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Bones for Chicken Stock

post #1 of 11
Thread Starter 
Hi All,

Does it do any good to save and use bones from a roasted chicken for stock? Or have the bones already given their all?

Thanks!
post #2 of 11
Short answer: Yes, you can extract flavour from the roasted chicken carcass, so don't waste if you don't want to. It will be different from a white chicken stock, however.
"If it's chicken, chicken a la king. If it's fish, fish a la king. If it's turkey, fish a la king." -Bender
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"If it's chicken, chicken a la king. If it's fish, fish a la king. If it's turkey, fish a la king." -Bender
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post #3 of 11
Thread Starter 
Thank you!
post #4 of 11
Oh, absolutely! A great deal of my freezer is taken up by two things: bones that I save for stock, and the stock I make, in different-size containers for different uses (1 cup for sauces, 2 to 4 cup for soup making). And the bones I save aren't just chicken; I also save duck, fish, and meat bones, both cooked and raw. I figure: why throw away money? I've paid for the bones, let me get full use out of them. :D
"Notorious stickler" -- The New York Times, January 4, 2004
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"Notorious stickler" -- The New York Times, January 4, 2004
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post #5 of 11
I save the carcasses, also.
I also buy the 10# bags of chicken thighs when they are on sale for about $4. I roast them in a 400 degree oven until the meat is done, then pick the meat out and make stock with the bones and skin. BTW, leftover turkey bones from thanksgiving added to this stock give it a much richer flavor. I get anywhere from 8 to 14 pints of stock from this, after straining, cooling at 32 degrees in the beer fridge, and skimming the fat.
I freeze them in pint containers.
post #6 of 11
Bones (and whatever else you can save) from a roast chicken make the BEST chicken stock. It's even got a name: (wait for it) roast chicken stock. It's a little darker in color -- but other than that, it's superior to regular and white stock (white stock is made without carrots) for most applications.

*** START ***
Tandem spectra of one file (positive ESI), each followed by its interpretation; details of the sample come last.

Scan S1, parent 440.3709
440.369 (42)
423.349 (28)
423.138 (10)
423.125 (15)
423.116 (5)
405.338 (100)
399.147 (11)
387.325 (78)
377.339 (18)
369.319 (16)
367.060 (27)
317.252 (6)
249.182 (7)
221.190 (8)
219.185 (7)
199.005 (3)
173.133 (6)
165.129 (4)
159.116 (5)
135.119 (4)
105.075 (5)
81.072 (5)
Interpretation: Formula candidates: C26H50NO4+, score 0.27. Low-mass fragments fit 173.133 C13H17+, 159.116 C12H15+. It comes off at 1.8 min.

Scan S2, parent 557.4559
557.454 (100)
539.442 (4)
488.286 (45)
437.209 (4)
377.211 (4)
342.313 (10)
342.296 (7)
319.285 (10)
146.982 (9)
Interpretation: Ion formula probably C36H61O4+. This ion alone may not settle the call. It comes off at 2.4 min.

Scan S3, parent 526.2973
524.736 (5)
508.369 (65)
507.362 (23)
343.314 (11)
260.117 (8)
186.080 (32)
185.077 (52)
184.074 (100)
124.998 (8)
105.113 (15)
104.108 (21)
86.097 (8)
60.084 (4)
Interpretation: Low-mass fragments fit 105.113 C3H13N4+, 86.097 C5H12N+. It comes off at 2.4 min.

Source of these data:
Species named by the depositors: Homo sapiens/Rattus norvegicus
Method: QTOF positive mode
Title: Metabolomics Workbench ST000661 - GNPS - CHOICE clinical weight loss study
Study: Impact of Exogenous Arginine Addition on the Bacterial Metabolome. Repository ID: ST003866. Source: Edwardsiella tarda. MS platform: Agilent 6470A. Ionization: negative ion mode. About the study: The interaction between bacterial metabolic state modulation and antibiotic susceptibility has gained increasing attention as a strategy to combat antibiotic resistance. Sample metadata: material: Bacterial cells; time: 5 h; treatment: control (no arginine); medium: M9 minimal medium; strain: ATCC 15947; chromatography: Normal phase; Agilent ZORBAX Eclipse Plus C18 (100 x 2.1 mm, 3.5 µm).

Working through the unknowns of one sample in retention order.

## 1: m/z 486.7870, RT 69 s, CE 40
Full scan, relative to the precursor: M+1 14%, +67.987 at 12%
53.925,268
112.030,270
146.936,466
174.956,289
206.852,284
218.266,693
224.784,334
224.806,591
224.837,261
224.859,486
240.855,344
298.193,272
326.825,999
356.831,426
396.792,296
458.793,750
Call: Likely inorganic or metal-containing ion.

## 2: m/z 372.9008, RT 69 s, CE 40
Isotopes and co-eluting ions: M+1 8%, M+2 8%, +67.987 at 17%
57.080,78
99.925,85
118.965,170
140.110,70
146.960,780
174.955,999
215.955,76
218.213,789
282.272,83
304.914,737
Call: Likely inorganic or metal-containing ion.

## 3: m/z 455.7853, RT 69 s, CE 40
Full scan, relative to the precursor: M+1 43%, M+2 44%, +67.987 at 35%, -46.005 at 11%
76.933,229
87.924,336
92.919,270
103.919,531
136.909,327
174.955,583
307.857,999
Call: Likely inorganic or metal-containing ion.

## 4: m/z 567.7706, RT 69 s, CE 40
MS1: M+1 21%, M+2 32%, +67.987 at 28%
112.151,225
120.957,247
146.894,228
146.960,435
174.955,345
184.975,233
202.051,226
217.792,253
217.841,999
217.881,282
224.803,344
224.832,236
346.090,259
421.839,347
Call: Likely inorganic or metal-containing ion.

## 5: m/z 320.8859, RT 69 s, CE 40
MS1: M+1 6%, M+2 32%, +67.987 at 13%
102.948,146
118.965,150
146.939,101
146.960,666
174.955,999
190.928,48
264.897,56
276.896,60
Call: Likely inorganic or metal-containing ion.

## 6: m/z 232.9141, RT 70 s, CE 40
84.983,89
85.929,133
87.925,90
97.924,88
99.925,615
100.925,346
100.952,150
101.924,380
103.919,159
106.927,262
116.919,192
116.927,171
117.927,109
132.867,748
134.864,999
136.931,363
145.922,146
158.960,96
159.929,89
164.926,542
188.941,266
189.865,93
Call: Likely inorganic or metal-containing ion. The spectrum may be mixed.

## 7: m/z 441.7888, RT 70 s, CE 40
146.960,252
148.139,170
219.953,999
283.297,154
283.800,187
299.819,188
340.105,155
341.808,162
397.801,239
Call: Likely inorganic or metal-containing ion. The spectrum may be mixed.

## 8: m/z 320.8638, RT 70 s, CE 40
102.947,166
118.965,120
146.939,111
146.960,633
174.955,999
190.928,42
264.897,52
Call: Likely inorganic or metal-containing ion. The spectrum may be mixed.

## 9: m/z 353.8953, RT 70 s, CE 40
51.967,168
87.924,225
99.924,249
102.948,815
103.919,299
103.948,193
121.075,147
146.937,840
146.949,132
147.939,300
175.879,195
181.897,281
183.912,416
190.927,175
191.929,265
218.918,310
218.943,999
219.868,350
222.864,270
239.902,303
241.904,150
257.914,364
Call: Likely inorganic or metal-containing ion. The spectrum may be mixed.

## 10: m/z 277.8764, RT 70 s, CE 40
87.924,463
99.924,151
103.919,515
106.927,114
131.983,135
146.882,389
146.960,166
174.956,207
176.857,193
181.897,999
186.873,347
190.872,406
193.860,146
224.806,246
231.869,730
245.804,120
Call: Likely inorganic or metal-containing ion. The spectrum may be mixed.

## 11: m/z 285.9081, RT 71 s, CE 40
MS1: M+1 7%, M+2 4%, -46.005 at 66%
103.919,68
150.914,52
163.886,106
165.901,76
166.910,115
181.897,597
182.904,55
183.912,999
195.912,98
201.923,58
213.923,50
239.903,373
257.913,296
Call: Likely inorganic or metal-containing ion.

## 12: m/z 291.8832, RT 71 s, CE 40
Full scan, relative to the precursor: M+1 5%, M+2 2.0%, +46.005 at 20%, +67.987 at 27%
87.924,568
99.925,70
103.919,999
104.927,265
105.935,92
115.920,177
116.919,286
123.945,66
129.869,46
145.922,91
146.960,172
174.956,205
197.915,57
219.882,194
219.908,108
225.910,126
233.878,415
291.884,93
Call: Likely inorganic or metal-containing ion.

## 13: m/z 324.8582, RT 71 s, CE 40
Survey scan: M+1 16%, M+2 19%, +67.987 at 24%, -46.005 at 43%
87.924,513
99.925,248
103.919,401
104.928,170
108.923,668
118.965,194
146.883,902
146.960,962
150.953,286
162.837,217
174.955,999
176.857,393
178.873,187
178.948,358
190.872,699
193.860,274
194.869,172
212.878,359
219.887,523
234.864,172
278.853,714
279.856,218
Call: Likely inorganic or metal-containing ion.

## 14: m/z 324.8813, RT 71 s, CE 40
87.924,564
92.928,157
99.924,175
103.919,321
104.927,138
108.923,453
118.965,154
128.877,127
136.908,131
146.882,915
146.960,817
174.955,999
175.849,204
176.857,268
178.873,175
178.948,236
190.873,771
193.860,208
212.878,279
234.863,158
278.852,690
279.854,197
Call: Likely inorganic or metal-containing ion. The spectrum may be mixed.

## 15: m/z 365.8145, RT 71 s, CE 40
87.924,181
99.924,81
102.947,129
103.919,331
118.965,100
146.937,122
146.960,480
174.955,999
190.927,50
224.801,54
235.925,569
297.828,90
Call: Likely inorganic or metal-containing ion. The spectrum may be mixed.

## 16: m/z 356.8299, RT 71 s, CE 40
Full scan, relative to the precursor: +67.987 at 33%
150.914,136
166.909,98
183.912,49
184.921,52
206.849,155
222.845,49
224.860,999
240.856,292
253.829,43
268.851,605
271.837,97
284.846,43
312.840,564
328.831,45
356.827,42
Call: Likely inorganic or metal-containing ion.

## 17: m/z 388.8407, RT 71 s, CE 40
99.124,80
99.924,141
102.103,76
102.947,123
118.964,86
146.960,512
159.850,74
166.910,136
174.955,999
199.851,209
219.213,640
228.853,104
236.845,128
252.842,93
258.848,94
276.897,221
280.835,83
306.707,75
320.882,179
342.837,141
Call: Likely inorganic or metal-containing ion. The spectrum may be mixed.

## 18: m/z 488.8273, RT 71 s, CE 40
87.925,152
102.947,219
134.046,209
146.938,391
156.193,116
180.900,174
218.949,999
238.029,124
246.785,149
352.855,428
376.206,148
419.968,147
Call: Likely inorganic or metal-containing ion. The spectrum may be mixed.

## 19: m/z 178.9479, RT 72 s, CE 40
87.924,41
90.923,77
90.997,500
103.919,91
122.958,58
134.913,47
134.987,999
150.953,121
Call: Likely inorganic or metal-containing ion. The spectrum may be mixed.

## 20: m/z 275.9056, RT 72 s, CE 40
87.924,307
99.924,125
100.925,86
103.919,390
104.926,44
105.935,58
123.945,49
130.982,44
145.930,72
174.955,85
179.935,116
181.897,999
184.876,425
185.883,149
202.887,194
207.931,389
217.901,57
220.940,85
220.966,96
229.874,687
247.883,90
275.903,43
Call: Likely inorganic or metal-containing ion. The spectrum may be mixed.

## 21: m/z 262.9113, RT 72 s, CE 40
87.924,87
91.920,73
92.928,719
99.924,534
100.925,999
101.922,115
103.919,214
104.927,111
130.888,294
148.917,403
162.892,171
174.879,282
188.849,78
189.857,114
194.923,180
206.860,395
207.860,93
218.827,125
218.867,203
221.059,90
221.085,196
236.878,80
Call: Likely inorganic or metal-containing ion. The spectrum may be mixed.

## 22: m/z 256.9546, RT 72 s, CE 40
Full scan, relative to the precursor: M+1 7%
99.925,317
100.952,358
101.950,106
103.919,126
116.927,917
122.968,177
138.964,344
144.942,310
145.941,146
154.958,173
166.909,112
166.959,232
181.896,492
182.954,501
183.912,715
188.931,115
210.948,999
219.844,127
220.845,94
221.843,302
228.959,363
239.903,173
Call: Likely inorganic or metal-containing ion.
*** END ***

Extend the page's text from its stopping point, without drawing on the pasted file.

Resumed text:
BDL
post #7 of 11
I do this with my smoked barbecue ribs sometimes too for a BBQ stock. Handy for many specialty dishes from barbecue sauce to soups, stews, bean dishes and more.
Palace of the Brine -- "I hear the droning in the shrine of the sea monkeys." Saltair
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Palace of the Brine -- "I hear the droning in the shrine of the sea monkeys." Saltair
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post #8 of 11
Don't forget that most of us roast bones before making a stock anyway. So shouldn't make a difference when the roasting takes place.

BTW, one way to save raw chicken bones is to spatchcock the birds for roasting. The backs you remove doing that go into the freezer until you're ready to make stock.

I almost always spatchcock birds, because I have two uses for the backs. One is for stock making. The other is for baiting crab traps.

To spatchcock a bird, use your kitchen shears to cut the backs away on both sides of the backbone. With chicken you may sometimes have to score the inside of the keel bone as well. Open the bird and lay it flat. With small birds---game hens, quail, partridge---it's usually not necessary to score the keel bone.
They have taken the oath of the brother in blood, in leavened bread and salt. Rudyard Kipling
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They have taken the oath of the brother in blood, in leavened bread and salt. Rudyard Kipling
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post #9 of 11

File this

File this under I should know enough to keep my mouth shut... But spatchcocking means cutting out the breastbone entirely, while keeping the breast intact, and not merely taking the back bone which is part of ordinary butterflying.

The idea behind spatchcocking a bird is to get it flat enough to skewer with a pick through the breasts and another through the thighs, and grill over an open fire; or simply sit flat (without skewers) on a grate.

BDL
post #10 of 11
If you say so, BDL. But others, some with pretty strong credentials, think otherwise.

F'rinstance, Virginia Willis who is a graduate of both L'Academie de Cuisine and Ecole de Cuisine La Varenne, and has worked with chefs as diverse as Natalie Dupree (under whom she apprenticed) and Bobby Flay, and who was the kitchen manager for Martha Steward Living. She says:

"To spatchcock a Cornish game hen or other small bird, place the bird on a clean cutting board, breast side down. Using poultry shears, make a lengthwise cut on both sides of the backbone from neck to tail. Remove the backbone and save it for stock. Open the bird like a book."

Because there is so much more bone mass with a chicken, it won't always lay flat just by cutting away the backbone. And, sure, you can cut away the breastbone to demonstrate your virtuosity. But if you just score the breastbone it works just as well, laying perfectly flat on a grill or in a roasting pan, and doesn't need skewers to hold it in place.
They have taken the oath of the brother in blood, in leavened bread and salt. Rudyard Kipling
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They have taken the oath of the brother in blood, in leavened bread and salt. Rudyard Kipling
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post #11 of 11
Depends what kind of stock you're making, KY. Brown stock, white stock, and so on -- they're not the same thing, they don't act or taste the same, and they work best in different applications.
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